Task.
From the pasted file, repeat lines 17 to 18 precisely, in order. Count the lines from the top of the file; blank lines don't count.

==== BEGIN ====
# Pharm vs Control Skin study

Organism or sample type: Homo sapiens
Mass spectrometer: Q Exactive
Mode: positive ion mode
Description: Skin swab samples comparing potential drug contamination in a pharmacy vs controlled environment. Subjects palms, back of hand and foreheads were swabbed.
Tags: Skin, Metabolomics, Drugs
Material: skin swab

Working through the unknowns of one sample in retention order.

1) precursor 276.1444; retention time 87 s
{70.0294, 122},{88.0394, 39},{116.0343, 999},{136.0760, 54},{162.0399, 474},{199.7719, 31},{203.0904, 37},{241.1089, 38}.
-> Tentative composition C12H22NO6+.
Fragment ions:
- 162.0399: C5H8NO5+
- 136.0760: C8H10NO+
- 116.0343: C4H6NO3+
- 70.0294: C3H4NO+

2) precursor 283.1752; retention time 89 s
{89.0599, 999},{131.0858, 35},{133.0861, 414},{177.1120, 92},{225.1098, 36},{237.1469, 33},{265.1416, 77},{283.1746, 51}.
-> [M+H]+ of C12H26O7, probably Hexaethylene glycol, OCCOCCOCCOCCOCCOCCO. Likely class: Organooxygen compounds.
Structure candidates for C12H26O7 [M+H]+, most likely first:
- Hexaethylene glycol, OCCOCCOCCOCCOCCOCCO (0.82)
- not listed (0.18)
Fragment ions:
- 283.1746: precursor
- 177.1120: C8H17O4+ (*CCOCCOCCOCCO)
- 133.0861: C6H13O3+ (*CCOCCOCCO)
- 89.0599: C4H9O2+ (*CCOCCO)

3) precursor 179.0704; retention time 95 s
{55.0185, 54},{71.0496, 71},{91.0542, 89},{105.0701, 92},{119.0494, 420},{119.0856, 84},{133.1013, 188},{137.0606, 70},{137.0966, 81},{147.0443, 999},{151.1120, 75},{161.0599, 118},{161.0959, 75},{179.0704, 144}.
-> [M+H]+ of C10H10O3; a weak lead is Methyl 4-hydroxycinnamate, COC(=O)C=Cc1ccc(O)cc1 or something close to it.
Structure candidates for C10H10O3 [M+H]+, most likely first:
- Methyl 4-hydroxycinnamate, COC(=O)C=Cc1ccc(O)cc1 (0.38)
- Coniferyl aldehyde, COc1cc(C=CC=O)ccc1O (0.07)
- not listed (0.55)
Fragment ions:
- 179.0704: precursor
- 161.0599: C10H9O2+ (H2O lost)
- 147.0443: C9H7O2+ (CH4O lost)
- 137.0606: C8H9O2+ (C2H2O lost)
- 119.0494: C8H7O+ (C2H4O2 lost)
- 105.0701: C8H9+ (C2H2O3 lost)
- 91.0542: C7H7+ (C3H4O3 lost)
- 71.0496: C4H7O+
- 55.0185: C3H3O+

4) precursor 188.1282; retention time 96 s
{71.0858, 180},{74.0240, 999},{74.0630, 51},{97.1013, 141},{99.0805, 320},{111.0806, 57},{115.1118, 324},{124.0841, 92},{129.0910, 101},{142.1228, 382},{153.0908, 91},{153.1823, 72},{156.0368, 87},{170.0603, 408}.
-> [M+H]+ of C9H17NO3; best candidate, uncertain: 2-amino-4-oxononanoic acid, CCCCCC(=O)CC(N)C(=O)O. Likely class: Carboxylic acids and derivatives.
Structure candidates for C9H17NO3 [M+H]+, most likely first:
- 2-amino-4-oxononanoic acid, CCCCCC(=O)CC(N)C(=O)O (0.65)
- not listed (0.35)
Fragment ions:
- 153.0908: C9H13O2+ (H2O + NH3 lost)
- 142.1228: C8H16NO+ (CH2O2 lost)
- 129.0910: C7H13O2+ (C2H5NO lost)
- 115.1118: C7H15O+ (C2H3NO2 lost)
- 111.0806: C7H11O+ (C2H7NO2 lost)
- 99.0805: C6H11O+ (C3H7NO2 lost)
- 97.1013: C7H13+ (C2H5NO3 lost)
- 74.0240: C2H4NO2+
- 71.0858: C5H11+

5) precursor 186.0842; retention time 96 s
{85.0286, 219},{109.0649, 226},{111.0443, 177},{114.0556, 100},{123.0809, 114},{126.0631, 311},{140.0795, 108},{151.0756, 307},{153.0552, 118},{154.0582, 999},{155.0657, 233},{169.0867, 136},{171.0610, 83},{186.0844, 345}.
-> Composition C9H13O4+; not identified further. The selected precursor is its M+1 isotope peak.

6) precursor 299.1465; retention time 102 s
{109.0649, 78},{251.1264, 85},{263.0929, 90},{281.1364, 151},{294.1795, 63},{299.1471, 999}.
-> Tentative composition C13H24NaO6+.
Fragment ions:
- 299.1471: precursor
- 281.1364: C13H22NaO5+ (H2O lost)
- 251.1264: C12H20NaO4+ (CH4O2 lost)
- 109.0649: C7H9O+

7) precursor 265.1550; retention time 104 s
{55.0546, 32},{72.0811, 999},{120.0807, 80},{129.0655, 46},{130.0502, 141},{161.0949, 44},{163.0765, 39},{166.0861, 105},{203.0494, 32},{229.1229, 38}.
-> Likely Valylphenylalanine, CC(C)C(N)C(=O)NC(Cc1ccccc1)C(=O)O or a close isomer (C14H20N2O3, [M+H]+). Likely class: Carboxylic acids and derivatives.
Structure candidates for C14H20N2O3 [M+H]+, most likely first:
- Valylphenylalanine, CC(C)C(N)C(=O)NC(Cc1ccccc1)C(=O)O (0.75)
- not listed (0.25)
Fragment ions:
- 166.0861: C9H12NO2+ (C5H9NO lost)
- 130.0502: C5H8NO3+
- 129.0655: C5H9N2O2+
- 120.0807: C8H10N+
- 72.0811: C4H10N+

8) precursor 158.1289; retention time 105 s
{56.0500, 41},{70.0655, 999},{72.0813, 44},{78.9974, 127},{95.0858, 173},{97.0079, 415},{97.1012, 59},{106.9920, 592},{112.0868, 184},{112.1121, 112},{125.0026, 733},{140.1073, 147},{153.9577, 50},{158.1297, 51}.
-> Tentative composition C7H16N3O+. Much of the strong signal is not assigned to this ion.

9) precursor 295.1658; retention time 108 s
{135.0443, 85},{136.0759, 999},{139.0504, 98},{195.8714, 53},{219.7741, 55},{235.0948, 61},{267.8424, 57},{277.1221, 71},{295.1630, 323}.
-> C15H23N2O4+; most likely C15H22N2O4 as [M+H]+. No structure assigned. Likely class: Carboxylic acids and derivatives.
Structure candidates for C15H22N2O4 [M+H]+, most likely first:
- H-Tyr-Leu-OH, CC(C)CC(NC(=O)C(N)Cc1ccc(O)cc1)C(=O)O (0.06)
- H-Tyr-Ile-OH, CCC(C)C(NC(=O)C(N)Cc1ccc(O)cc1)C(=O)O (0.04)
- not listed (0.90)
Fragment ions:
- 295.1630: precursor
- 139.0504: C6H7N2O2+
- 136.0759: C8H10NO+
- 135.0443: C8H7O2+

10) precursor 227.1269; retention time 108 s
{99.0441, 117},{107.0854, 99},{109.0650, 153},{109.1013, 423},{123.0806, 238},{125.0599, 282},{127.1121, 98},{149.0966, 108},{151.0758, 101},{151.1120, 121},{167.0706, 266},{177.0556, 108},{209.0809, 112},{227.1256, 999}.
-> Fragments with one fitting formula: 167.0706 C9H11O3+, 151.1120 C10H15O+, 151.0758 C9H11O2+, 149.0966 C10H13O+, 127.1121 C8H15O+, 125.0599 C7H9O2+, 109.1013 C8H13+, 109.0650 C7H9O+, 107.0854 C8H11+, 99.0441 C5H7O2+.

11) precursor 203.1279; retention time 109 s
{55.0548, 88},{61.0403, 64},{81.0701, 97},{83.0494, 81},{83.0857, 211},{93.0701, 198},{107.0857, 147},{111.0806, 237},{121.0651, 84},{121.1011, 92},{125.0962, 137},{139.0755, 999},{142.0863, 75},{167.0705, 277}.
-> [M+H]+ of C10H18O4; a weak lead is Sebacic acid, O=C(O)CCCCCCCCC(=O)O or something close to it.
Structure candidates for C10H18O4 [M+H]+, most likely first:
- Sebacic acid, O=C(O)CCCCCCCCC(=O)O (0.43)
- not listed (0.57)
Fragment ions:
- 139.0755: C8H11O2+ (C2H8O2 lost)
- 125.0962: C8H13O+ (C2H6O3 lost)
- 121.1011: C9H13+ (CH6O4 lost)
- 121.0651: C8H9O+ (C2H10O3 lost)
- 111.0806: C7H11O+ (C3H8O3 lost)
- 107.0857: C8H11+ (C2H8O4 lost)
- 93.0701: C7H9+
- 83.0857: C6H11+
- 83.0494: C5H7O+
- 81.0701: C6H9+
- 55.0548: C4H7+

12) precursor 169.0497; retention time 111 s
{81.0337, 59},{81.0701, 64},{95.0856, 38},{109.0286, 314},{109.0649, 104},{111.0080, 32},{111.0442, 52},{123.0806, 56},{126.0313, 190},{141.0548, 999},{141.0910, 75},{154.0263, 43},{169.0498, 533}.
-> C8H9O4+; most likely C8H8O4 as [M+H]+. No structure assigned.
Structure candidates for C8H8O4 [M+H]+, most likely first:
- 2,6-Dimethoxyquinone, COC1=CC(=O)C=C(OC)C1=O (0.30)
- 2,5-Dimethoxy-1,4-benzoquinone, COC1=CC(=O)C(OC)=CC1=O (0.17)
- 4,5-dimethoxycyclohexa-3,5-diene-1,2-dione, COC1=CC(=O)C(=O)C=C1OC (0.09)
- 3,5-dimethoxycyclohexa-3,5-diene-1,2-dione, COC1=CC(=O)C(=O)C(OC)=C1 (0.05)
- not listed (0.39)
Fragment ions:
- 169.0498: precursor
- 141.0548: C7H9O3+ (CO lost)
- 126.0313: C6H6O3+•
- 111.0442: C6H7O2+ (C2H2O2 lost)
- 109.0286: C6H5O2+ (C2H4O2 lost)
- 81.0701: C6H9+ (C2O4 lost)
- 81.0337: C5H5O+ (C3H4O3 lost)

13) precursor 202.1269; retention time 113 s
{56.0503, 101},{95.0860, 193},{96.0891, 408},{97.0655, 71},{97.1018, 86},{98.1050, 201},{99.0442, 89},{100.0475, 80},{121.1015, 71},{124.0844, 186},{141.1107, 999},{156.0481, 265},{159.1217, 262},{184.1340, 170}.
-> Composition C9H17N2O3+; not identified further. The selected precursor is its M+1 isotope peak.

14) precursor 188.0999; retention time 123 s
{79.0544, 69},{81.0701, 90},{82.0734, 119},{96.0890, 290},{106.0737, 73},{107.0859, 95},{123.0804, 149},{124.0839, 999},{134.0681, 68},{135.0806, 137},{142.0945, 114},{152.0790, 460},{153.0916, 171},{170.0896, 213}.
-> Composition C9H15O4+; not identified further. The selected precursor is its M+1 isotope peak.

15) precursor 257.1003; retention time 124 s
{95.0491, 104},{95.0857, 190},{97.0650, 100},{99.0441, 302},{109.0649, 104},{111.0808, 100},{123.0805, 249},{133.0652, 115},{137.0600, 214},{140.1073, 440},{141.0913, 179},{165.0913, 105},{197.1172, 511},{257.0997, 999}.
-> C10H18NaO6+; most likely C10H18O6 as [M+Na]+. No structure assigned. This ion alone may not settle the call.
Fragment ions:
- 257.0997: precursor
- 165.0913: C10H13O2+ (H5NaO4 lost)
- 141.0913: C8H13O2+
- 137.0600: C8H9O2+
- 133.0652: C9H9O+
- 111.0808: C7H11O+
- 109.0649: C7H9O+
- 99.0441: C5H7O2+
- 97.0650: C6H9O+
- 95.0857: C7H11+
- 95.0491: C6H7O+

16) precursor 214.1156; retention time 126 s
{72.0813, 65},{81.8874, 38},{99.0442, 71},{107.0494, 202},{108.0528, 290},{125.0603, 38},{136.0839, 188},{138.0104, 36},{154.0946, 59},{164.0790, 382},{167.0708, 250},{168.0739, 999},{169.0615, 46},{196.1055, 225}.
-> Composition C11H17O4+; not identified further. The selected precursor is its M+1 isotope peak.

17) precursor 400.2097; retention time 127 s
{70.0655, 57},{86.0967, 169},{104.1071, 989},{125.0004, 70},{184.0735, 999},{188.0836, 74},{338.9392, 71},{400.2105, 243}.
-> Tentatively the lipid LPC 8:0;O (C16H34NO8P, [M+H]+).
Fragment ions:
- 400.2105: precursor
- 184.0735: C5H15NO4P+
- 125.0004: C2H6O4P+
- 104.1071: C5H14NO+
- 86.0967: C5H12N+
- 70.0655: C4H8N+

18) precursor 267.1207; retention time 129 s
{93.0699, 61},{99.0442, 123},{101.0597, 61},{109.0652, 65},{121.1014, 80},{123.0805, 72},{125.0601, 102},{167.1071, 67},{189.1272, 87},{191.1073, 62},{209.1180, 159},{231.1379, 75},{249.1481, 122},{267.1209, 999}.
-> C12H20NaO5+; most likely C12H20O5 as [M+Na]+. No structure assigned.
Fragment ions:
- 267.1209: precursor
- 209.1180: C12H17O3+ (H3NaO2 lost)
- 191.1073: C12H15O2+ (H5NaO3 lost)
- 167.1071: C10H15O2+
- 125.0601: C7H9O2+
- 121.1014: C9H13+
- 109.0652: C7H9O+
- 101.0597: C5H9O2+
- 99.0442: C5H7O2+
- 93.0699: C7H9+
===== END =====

2) precursor 283.1752; retention time 89 s
{89.0599, 999},{131.0858, 35},{133.0861, 414},{177.1120, 92},{225.1098, 36},{237.1469, 33},{265.1416, 77},{283.1746, 51}.